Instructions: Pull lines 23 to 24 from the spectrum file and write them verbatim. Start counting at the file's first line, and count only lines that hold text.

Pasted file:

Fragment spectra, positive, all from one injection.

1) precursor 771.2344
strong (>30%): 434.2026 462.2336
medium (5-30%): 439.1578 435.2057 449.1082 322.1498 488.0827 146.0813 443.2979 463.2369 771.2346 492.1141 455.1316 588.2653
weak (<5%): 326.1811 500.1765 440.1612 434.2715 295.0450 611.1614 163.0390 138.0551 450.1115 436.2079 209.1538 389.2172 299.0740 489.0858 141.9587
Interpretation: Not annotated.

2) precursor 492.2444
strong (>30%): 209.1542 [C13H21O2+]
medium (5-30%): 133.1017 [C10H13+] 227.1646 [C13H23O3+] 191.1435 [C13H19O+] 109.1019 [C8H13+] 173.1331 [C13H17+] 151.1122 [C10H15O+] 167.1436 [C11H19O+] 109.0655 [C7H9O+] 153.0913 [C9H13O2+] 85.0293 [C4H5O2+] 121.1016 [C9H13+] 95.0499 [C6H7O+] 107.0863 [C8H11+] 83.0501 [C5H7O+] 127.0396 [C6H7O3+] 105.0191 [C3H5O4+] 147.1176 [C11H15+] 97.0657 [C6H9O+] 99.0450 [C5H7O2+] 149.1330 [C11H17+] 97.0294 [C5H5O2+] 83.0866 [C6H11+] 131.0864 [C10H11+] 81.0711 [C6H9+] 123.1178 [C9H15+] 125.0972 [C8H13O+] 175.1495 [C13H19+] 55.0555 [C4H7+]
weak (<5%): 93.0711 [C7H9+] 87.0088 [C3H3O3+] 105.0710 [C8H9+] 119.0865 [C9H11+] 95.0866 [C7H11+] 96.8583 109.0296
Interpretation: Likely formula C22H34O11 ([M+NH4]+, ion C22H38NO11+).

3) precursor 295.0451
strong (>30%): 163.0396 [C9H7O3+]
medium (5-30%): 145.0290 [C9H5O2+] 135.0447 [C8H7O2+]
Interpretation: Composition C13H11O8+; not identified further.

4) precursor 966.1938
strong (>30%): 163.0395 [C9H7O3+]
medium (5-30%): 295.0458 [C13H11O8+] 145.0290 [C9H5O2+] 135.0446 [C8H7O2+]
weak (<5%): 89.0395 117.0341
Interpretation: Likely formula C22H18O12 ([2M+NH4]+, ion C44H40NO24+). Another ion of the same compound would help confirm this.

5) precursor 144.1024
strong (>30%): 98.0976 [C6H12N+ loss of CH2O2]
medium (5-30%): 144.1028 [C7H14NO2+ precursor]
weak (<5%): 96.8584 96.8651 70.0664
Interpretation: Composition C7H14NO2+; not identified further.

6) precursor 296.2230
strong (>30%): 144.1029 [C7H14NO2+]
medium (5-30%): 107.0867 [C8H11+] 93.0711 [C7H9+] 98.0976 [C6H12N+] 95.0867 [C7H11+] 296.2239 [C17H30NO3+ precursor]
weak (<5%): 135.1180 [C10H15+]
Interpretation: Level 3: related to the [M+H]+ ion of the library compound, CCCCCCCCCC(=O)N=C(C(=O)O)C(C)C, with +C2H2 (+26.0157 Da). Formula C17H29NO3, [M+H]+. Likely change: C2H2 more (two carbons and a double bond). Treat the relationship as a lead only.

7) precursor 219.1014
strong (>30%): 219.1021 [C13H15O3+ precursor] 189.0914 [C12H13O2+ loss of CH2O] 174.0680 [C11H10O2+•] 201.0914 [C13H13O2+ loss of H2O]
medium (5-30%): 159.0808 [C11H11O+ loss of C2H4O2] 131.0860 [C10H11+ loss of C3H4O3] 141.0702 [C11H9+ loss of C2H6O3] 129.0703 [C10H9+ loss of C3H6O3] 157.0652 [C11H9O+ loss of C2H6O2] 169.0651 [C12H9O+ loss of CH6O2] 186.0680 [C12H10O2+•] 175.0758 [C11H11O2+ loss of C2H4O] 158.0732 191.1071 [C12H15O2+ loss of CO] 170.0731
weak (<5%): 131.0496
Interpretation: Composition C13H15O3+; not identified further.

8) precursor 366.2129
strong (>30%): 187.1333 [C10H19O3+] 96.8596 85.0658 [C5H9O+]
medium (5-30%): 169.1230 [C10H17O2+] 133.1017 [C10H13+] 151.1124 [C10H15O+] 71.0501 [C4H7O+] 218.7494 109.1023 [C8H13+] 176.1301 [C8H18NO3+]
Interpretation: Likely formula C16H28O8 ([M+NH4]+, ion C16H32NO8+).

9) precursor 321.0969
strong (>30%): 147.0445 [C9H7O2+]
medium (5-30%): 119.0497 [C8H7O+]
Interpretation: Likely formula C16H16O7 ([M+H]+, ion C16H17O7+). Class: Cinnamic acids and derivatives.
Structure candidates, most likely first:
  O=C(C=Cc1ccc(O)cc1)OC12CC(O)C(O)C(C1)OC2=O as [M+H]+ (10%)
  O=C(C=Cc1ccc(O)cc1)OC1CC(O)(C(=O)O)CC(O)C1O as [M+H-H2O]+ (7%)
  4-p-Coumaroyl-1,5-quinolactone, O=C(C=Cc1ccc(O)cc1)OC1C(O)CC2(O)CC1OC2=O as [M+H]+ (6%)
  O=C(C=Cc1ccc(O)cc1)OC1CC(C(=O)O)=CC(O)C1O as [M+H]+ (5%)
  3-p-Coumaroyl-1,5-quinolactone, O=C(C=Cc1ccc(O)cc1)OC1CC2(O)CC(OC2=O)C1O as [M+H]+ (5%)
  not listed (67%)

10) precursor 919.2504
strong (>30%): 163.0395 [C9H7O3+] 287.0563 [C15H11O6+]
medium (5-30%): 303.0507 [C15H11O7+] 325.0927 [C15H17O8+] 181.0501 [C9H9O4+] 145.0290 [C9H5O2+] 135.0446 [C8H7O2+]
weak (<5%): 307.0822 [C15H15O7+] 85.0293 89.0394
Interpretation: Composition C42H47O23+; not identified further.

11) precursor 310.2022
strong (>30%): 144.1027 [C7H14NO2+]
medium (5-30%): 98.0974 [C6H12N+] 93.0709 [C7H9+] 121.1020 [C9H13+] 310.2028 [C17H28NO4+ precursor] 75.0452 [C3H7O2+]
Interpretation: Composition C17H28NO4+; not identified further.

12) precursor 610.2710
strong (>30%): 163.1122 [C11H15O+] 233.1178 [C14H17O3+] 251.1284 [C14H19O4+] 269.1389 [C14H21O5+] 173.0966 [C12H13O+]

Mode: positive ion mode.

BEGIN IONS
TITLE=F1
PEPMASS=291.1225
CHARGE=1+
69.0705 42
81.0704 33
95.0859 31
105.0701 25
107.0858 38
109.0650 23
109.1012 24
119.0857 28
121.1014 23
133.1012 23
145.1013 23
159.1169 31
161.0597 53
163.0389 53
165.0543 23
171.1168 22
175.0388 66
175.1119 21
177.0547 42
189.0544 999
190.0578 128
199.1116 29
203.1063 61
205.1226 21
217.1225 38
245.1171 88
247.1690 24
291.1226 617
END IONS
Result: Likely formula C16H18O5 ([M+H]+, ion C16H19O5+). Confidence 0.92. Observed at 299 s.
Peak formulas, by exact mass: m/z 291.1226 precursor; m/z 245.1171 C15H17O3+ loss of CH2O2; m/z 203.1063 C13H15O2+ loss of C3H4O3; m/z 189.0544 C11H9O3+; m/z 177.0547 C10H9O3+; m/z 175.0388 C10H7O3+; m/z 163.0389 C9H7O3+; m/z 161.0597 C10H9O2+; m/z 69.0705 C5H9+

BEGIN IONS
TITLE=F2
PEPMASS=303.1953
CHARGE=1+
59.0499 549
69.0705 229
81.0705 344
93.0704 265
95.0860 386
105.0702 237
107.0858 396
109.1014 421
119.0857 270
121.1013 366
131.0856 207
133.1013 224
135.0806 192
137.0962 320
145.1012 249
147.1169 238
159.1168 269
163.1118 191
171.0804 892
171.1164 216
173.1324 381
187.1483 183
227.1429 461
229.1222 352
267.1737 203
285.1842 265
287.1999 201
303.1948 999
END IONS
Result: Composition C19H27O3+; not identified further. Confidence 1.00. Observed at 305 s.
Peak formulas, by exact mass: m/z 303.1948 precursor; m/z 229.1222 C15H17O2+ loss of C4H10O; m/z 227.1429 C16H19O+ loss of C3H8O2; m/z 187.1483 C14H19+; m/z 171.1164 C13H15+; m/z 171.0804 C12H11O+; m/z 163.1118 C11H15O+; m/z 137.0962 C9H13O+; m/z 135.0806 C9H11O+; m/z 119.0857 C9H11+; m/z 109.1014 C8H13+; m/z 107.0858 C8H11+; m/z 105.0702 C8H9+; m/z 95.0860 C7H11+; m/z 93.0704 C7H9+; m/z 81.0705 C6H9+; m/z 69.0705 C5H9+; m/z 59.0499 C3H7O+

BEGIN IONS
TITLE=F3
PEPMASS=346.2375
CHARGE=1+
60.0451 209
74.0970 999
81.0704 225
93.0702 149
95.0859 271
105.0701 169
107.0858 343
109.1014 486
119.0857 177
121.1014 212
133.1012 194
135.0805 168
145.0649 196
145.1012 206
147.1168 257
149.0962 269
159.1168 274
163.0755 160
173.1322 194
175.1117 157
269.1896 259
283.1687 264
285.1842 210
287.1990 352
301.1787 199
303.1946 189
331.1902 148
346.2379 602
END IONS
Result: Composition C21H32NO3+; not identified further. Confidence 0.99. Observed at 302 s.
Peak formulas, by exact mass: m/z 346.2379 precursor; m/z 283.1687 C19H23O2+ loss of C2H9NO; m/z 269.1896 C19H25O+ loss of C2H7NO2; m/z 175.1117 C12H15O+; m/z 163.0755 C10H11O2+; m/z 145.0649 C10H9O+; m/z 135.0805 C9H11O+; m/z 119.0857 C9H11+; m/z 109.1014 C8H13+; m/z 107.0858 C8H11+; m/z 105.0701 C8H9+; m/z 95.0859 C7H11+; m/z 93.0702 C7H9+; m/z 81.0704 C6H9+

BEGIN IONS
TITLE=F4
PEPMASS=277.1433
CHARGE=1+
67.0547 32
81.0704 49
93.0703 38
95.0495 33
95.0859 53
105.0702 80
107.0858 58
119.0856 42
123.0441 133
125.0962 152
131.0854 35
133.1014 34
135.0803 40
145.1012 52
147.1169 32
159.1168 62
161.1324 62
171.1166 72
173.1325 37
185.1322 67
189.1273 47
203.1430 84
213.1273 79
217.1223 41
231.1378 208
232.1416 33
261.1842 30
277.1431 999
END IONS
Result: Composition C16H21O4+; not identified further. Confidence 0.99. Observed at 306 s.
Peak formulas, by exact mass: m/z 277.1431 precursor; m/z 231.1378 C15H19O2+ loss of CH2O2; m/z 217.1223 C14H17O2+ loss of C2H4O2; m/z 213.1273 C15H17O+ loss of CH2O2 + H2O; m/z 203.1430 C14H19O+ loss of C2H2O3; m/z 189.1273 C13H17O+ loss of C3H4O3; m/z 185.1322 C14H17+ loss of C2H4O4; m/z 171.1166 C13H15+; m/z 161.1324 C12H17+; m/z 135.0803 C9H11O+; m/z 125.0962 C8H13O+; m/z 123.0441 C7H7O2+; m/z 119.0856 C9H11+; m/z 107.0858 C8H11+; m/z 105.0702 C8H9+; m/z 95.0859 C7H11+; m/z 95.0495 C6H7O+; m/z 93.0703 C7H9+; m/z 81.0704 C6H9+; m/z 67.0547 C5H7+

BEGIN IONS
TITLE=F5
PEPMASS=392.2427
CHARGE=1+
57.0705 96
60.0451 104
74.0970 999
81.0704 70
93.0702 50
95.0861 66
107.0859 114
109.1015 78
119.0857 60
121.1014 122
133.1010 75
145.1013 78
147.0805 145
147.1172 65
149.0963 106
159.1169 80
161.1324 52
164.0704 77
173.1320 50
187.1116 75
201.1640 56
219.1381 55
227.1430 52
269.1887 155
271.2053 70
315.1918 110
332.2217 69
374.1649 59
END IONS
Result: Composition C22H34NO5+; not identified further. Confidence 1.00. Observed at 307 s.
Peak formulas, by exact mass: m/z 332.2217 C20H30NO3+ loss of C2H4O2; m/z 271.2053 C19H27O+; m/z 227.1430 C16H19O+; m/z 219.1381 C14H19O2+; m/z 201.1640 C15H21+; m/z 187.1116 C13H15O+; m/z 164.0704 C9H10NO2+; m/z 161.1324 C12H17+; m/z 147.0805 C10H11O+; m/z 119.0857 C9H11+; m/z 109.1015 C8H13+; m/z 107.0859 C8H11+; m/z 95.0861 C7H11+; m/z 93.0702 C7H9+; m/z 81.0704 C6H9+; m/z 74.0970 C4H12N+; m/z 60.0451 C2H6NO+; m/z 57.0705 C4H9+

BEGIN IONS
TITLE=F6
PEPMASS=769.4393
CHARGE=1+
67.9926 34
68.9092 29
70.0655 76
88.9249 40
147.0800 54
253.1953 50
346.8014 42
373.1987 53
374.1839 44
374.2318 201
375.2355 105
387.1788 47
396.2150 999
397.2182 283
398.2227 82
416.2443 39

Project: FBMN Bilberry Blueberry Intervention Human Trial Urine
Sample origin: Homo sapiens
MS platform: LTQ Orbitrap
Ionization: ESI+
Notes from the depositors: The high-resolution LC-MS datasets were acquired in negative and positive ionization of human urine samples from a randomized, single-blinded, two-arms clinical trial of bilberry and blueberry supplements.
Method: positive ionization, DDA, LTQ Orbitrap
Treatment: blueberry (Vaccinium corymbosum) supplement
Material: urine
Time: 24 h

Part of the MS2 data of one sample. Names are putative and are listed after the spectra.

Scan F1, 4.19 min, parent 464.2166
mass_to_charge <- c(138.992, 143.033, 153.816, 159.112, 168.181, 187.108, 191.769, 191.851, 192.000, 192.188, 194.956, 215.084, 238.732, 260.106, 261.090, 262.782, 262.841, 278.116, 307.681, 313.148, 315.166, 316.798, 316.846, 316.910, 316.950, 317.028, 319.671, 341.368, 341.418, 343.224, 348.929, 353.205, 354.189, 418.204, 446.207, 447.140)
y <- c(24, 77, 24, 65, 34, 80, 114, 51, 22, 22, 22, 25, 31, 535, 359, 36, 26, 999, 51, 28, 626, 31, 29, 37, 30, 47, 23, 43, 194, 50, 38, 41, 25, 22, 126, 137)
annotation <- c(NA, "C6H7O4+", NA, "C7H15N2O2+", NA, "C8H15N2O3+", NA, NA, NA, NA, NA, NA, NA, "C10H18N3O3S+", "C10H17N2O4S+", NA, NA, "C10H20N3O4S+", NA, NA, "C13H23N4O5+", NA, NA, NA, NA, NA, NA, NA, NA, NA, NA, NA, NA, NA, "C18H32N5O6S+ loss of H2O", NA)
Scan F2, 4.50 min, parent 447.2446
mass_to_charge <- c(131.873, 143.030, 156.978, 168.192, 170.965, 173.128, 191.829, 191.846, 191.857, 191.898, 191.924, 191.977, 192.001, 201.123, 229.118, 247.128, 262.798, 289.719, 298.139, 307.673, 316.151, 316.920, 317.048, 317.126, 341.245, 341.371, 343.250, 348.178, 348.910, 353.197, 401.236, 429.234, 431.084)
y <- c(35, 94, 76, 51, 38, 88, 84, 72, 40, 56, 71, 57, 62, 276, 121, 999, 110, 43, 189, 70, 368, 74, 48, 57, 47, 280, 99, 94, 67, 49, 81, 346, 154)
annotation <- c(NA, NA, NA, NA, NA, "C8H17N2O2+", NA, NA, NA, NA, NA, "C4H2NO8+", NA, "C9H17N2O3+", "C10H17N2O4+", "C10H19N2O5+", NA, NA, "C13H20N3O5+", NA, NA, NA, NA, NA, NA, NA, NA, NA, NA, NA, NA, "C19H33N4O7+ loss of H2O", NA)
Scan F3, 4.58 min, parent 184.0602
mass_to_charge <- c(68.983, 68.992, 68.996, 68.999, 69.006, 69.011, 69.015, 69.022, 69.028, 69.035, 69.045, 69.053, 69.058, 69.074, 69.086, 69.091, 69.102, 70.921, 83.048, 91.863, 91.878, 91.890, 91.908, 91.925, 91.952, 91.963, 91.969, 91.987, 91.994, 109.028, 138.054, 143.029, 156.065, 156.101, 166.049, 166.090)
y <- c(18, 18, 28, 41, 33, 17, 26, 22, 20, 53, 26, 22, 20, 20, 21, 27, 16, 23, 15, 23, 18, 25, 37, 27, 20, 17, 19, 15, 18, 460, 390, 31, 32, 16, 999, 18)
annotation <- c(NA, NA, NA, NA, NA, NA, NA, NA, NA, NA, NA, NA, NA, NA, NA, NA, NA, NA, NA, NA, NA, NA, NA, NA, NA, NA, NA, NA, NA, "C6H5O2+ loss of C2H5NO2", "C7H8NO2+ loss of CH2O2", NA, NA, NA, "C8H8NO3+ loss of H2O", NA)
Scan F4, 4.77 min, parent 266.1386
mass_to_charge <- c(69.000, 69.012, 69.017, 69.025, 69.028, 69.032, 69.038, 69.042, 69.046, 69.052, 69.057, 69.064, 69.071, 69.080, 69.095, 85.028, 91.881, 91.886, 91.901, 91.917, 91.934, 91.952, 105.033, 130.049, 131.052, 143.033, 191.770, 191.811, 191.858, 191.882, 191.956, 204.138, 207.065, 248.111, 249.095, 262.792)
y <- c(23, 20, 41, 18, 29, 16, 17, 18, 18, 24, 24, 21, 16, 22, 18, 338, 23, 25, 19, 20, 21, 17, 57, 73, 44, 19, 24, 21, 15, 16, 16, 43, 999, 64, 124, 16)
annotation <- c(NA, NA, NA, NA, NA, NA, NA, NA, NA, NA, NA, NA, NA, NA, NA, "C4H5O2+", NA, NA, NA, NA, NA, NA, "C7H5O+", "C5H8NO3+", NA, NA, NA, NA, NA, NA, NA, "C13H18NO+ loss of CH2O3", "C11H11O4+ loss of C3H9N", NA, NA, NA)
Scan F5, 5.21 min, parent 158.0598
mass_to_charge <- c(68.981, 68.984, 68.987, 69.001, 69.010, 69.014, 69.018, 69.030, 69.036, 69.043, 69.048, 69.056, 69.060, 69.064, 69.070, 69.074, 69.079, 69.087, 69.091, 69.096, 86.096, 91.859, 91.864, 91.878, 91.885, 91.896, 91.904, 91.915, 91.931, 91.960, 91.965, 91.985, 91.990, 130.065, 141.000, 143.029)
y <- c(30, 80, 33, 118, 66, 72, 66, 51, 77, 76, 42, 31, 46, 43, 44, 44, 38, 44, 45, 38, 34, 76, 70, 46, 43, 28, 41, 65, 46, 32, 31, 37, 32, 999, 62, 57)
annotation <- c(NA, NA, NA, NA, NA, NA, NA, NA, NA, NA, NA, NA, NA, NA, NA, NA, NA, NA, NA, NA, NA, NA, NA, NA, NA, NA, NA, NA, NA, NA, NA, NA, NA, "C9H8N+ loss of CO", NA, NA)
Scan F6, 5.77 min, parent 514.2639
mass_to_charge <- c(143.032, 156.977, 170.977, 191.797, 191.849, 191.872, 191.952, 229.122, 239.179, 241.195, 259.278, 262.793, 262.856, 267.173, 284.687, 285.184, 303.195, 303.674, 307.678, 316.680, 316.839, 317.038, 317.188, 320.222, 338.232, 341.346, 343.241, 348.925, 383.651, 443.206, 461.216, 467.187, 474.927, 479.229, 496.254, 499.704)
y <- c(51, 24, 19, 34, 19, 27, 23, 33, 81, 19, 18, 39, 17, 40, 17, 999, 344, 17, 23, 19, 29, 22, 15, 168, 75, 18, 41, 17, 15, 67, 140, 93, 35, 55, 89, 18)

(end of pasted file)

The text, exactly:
medium (5-30%): 144.1028 [C7H14NO2+ precursor]
weak (<5%): 96.8584 96.8651 70.0664